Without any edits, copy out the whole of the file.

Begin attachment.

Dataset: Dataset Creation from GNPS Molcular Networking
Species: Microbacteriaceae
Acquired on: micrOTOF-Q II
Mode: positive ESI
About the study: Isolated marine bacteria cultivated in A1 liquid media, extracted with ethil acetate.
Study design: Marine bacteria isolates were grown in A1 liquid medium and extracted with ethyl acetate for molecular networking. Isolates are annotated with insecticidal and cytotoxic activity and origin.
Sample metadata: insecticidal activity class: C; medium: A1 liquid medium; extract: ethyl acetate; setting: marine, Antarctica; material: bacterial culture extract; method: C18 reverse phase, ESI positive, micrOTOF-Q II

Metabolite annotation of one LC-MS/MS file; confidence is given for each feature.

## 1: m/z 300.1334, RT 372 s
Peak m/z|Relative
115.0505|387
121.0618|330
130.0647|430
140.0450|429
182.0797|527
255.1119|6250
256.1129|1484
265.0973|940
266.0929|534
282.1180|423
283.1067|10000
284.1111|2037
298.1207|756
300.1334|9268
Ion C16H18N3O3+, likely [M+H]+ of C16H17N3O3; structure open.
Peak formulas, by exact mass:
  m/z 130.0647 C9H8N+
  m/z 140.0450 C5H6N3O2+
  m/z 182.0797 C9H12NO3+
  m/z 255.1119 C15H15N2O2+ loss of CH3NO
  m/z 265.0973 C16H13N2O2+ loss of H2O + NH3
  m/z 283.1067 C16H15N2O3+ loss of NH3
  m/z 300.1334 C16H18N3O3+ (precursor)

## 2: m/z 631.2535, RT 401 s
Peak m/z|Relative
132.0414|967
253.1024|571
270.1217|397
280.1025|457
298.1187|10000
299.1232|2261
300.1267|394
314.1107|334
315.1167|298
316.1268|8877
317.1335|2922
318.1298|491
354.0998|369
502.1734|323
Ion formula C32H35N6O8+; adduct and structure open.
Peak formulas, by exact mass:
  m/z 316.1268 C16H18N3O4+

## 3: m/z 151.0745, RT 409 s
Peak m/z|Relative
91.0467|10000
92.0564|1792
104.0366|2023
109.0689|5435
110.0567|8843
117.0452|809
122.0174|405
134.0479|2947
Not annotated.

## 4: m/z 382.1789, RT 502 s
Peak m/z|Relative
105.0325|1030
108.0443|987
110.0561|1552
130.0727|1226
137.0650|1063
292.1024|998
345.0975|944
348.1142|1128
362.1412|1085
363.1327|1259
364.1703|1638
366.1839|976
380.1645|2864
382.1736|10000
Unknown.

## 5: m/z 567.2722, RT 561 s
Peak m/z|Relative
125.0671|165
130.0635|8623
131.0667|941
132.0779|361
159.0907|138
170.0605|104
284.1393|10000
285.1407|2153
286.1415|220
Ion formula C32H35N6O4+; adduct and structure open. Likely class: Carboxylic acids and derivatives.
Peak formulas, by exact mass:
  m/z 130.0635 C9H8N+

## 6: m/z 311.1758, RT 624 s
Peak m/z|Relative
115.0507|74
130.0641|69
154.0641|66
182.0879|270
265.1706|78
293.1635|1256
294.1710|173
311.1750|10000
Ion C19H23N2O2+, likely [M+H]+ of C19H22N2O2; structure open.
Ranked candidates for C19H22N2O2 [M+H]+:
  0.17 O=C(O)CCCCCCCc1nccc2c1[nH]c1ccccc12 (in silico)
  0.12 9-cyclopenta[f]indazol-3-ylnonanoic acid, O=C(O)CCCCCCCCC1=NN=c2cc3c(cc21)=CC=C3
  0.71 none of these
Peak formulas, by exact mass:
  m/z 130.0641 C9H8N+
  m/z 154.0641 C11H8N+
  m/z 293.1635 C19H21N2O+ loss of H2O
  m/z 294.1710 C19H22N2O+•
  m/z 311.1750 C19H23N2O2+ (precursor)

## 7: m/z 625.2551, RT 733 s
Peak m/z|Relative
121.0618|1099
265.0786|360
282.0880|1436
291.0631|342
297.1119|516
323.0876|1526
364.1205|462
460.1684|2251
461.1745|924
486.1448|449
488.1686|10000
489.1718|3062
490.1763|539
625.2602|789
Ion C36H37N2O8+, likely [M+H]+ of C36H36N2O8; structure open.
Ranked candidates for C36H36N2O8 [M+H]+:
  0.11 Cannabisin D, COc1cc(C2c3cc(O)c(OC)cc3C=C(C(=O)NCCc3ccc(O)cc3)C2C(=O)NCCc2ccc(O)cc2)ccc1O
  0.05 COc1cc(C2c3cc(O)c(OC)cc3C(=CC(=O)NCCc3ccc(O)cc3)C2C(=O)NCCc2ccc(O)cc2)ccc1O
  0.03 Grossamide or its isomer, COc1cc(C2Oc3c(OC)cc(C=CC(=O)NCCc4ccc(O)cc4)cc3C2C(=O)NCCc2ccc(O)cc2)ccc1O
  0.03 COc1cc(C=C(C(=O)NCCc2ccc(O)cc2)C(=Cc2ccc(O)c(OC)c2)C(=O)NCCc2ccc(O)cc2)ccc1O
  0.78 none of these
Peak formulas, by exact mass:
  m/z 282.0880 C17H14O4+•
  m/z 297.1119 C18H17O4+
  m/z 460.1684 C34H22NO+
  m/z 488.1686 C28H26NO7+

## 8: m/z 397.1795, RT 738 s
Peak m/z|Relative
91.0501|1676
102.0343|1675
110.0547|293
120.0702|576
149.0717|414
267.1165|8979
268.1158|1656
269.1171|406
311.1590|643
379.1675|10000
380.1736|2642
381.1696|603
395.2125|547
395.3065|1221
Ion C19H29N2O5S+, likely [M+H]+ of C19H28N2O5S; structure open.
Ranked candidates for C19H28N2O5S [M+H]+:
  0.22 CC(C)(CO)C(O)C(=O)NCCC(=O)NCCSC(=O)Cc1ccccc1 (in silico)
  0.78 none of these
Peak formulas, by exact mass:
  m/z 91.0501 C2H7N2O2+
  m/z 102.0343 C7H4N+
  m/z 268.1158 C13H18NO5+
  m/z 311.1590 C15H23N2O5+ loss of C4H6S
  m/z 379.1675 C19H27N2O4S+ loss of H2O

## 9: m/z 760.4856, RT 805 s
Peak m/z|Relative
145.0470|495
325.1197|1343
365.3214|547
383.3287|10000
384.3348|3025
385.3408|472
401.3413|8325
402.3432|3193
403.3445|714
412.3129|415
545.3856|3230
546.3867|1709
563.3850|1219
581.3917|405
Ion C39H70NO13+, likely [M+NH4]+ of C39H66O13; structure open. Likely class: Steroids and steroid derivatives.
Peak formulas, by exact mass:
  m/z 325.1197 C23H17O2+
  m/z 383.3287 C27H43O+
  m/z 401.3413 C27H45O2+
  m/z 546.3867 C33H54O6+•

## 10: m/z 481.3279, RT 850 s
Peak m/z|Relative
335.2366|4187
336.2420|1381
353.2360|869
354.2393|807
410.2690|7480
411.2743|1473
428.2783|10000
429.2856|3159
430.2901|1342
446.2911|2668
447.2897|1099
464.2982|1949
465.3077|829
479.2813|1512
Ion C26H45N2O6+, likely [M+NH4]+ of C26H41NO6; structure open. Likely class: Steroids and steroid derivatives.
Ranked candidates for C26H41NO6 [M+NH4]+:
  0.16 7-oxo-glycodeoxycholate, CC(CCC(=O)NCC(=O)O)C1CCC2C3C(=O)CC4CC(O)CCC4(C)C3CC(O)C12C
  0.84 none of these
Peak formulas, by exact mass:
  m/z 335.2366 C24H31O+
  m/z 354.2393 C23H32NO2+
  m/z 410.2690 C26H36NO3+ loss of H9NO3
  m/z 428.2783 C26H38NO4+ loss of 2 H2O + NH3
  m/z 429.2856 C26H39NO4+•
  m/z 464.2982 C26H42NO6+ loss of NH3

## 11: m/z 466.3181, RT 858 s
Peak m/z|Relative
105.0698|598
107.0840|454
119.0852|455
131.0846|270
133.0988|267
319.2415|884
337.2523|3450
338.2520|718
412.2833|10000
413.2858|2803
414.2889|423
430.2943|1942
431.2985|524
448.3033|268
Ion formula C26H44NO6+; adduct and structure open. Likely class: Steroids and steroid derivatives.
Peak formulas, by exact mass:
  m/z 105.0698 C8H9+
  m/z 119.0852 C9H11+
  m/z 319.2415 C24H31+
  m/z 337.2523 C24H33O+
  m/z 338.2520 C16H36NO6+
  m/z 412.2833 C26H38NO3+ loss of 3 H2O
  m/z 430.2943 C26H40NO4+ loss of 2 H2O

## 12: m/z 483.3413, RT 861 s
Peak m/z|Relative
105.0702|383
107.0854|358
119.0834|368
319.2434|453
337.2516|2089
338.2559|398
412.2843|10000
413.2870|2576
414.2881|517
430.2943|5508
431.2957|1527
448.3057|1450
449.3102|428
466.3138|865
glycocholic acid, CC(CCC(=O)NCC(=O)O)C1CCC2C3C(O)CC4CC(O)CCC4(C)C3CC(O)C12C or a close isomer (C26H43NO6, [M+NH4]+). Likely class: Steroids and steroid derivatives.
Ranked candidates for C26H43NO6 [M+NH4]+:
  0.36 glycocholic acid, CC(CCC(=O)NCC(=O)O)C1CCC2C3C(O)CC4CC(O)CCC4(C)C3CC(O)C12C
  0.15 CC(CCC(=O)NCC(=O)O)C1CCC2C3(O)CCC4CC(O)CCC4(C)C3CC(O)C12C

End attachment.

Dataset: Dataset Creation from GNPS Molcular Networking
Species: Microbacteriaceae
Acquired on: micrOTOF-Q II
Mode: positive ESI
About the study: Isolated marine bacteria cultivated in A1 liquid media, extracted with ethil acetate.
Study design: Marine bacteria isolates were grown in A1 liquid medium and extracted with ethyl acetate for molecular networking. Isolates are annotated with insecticidal and cytotoxic activity and origin.
Sample metadata: insecticidal activity class: C; medium: A1 liquid medium; extract: ethyl acetate; setting: marine, Antarctica; material: bacterial culture extract; method: C18 reverse phase, ESI positive, micrOTOF-Q II

Metabolite annotation of one LC-MS/MS file; confidence is given for each feature.

## 1: m/z 300.1334, RT 372 s
Peak m/z|Relative
115.0505|387
121.0618|330
130.0647|430
140.0450|429
182.0797|527
255.1119|6250
256.1129|1484
265.0973|940
266.0929|534
282.1180|423
283.1067|10000
284.1111|2037
298.1207|756
300.1334|9268
Ion C16H18N3O3+, likely [M+H]+ of C16H17N3O3; structure open.
Peak formulas, by exact mass:
  m/z 130.0647 C9H8N+
  m/z 140.0450 C5H6N3O2+
  m/z 182.0797 C9H12NO3+
  m/z 255.1119 C15H15N2O2+ loss of CH3NO
  m/z 265.0973 C16H13N2O2+ loss of H2O + NH3
  m/z 283.1067 C16H15N2O3+ loss of NH3
  m/z 300.1334 C16H18N3O3+ (precursor)

## 2: m/z 631.2535, RT 401 s
Peak m/z|Relative
132.0414|967
253.1024|571
270.1217|397
280.1025|457
298.1187|10000
299.1232|2261
300.1267|394
314.1107|334
315.1167|298
316.1268|8877
317.1335|2922
318.1298|491
354.0998|369
502.1734|323
Ion formula C32H35N6O8+; adduct and structure open.
Peak formulas, by exact mass:
  m/z 316.1268 C16H18N3O4+

## 3: m/z 151.0745, RT 409 s
Peak m/z|Relative
91.0467|10000
92.0564|1792
104.0366|2023
109.0689|5435
110.0567|8843
117.0452|809
122.0174|405
134.0479|2947
Not annotated.

## 4: m/z 382.1789, RT 502 s
Peak m/z|Relative
105.0325|1030
108.0443|987
110.0561|1552
130.0727|1226
137.0650|1063
292.1024|998
345.0975|944
348.1142|1128
362.1412|1085
363.1327|1259
364.1703|1638
366.1839|976
380.1645|2864
382.1736|10000
Unknown.

## 5: m/z 567.2722, RT 561 s
Peak m/z|Relative
125.0671|165
130.0635|8623
131.0667|941
132.0779|361
159.0907|138
170.0605|104
284.1393|10000
285.1407|2153
286.1415|220
Ion formula C32H35N6O4+; adduct and structure open. Likely class: Carboxylic acids and derivatives.
Peak formulas, by exact mass:
  m/z 130.0635 C9H8N+

## 6: m/z 311.1758, RT 624 s
Peak m/z|Relative
115.0507|74
130.0641|69
154.0641|66
182.0879|270
265.1706|78
293.1635|1256
294.1710|173
311.1750|10000
Ion C19H23N2O2+, likely [M+H]+ of C19H22N2O2; structure open.
Ranked candidates for C19H22N2O2 [M+H]+:
  0.17 O=C(O)CCCCCCCc1nccc2c1[nH]c1ccccc12 (in silico)
  0.12 9-cyclopenta[f]indazol-3-ylnonanoic acid, O=C(O)CCCCCCCCC1=NN=c2cc3c(cc21)=CC=C3
  0.71 none of these
Peak formulas, by exact mass:
  m/z 130.0641 C9H8N+
  m/z 154.0641 C11H8N+
  m/z 293.1635 C19H21N2O+ loss of H2O
  m/z 294.1710 C19H22N2O+•
  m/z 311.1750 C19H23N2O2+ (precursor)

## 7: m/z 625.2551, RT 733 s
Peak m/z|Relative
121.0618|1099
265.0786|360
282.0880|1436
291.0631|342
297.1119|516
323.0876|1526
364.1205|462
460.1684|2251
461.1745|924
486.1448|449
488.1686|10000
489.1718|3062
490.1763|539
625.2602|789
Ion C36H37N2O8+, likely [M+H]+ of C36H36N2O8; structure open.
Ranked candidates for C36H36N2O8 [M+H]+:
  0.11 Cannabisin D, COc1cc(C2c3cc(O)c(OC)cc3C=C(C(=O)NCCc3ccc(O)cc3)C2C(=O)NCCc2ccc(O)cc2)ccc1O
  0.05 COc1cc(C2c3cc(O)c(OC)cc3C(=CC(=O)NCCc3ccc(O)cc3)C2C(=O)NCCc2ccc(O)cc2)ccc1O
  0.03 Grossamide or its isomer, COc1cc(C2Oc3c(OC)cc(C=CC(=O)NCCc4ccc(O)cc4)cc3C2C(=O)NCCc2ccc(O)cc2)ccc1O
  0.03 COc1cc(C=C(C(=O)NCCc2ccc(O)cc2)C(=Cc2ccc(O)c(OC)c2)C(=O)NCCc2ccc(O)cc2)ccc1O
  0.78 none of these
Peak formulas, by exact mass:
  m/z 282.0880 C17H14O4+•
  m/z 297.1119 C18H17O4+
  m/z 460.1684 C34H22NO+
  m/z 488.1686 C28H26NO7+

## 8: m/z 397.1795, RT 738 s
Peak m/z|Relative
91.0501|1676
102.0343|1675
110.0547|293
120.0702|576
149.0717|414
267.1165|8979
268.1158|1656
269.1171|406
311.1590|643
379.1675|10000
380.1736|2642
381.1696|603
395.2125|547
395.3065|1221
Ion C19H29N2O5S+, likely [M+H]+ of C19H28N2O5S; structure open.
Ranked candidates for C19H28N2O5S [M+H]+:
  0.22 CC(C)(CO)C(O)C(=O)NCCC(=O)NCCSC(=O)Cc1ccccc1 (in silico)
  0.78 none of these
Peak formulas, by exact mass:
  m/z 91.0501 C2H7N2O2+
  m/z 102.0343 C7H4N+
  m/z 268.1158 C13H18NO5+
  m/z 311.1590 C15H23N2O5+ loss of C4H6S
  m/z 379.1675 C19H27N2O4S+ loss of H2O

## 9: m/z 760.4856, RT 805 s
Peak m/z|Relative
145.0470|495
325.1197|1343
365.3214|547
383.3287|10000
384.3348|3025
385.3408|472
401.3413|8325
402.3432|3193
403.3445|714
412.3129|415
545.3856|3230
546.3867|1709
563.3850|1219
581.3917|405
Ion C39H70NO13+, likely [M+NH4]+ of C39H66O13; structure open. Likely class: Steroids and steroid derivatives.
Peak formulas, by exact mass:
  m/z 325.1197 C23H17O2+
  m/z 383.3287 C27H43O+
  m/z 401.3413 C27H45O2+
  m/z 546.3867 C33H54O6+•

## 10: m/z 481.3279, RT 850 s
Peak m/z|Relative
335.2366|4187
336.2420|1381
353.2360|869
354.2393|807
410.2690|7480
411.2743|1473
428.2783|10000
429.2856|3159
430.2901|1342
446.2911|2668
447.2897|1099
464.2982|1949
465.3077|829
479.2813|1512
Ion C26H45N2O6+, likely [M+NH4]+ of C26H41NO6; structure open. Likely class: Steroids and steroid derivatives.
Ranked candidates for C26H41NO6 [M+NH4]+:
  0.16 7-oxo-glycodeoxycholate, CC(CCC(=O)NCC(=O)O)C1CCC2C3C(=O)CC4CC(O)CCC4(C)C3CC(O)C12C
  0.84 none of these
Peak formulas, by exact mass:
  m/z 335.2366 C24H31O+
  m/z 354.2393 C23H32NO2+
  m/z 410.2690 C26H36NO3+ loss of H9NO3
  m/z 428.2783 C26H38NO4+ loss of 2 H2O + NH3
  m/z 429.2856 C26H39NO4+•
  m/z 464.2982 C26H42NO6+ loss of NH3

## 11: m/z 466.3181, RT 858 s
Peak m/z|Relative
105.0698|598
107.0840|454
119.0852|455
131.0846|270
133.0988|267
319.2415|884
337.2523|3450
338.2520|718
412.2833|10000
413.2858|2803
414.2889|423
430.2943|1942
431.2985|524
448.3033|268
Ion formula C26H44NO6+; adduct and structure open. Likely class: Steroids and steroid derivatives.
Peak formulas, by exact mass:
  m/z 105.0698 C8H9+
  m/z 119.0852 C9H11+
  m/z 319.2415 C24H31+
  m/z 337.2523 C24H33O+
  m/z 338.2520 C16H36NO6+
  m/z 412.2833 C26H38NO3+ loss of 3 H2O
  m/z 430.2943 C26H40NO4+ loss of 2 H2O

## 12: m/z 483.3413, RT 861 s
Peak m/z|Relative
105.0702|383
107.0854|358
119.0834|368
319.2434|453
337.2516|2089
338.2559|398
412.2843|10000
413.2870|2576
414.2881|517
430.2943|5508
431.2957|1527
448.3057|1450
449.3102|428
466.3138|865
glycocholic acid, CC(CCC(=O)NCC(=O)O)C1CCC2C3C(O)CC4CC(O)CCC4(C)C3CC(O)C12C or a close isomer (C26H43NO6, [M+NH4]+). Likely class: Steroids and steroid derivatives.
Ranked candidates for C26H43NO6 [M+NH4]+:
  0.36 glycocholic acid, CC(CCC(=O)NCC(=O)O)C1CCC2C3C(O)CC4CC(O)CCC4(C)C3CC(O)C12C
  0.15 CC(CCC(=O)NCC(=O)O)C1CCC2C3(O)CCC4CC(O)CCC4(C)C3CC(O)C12C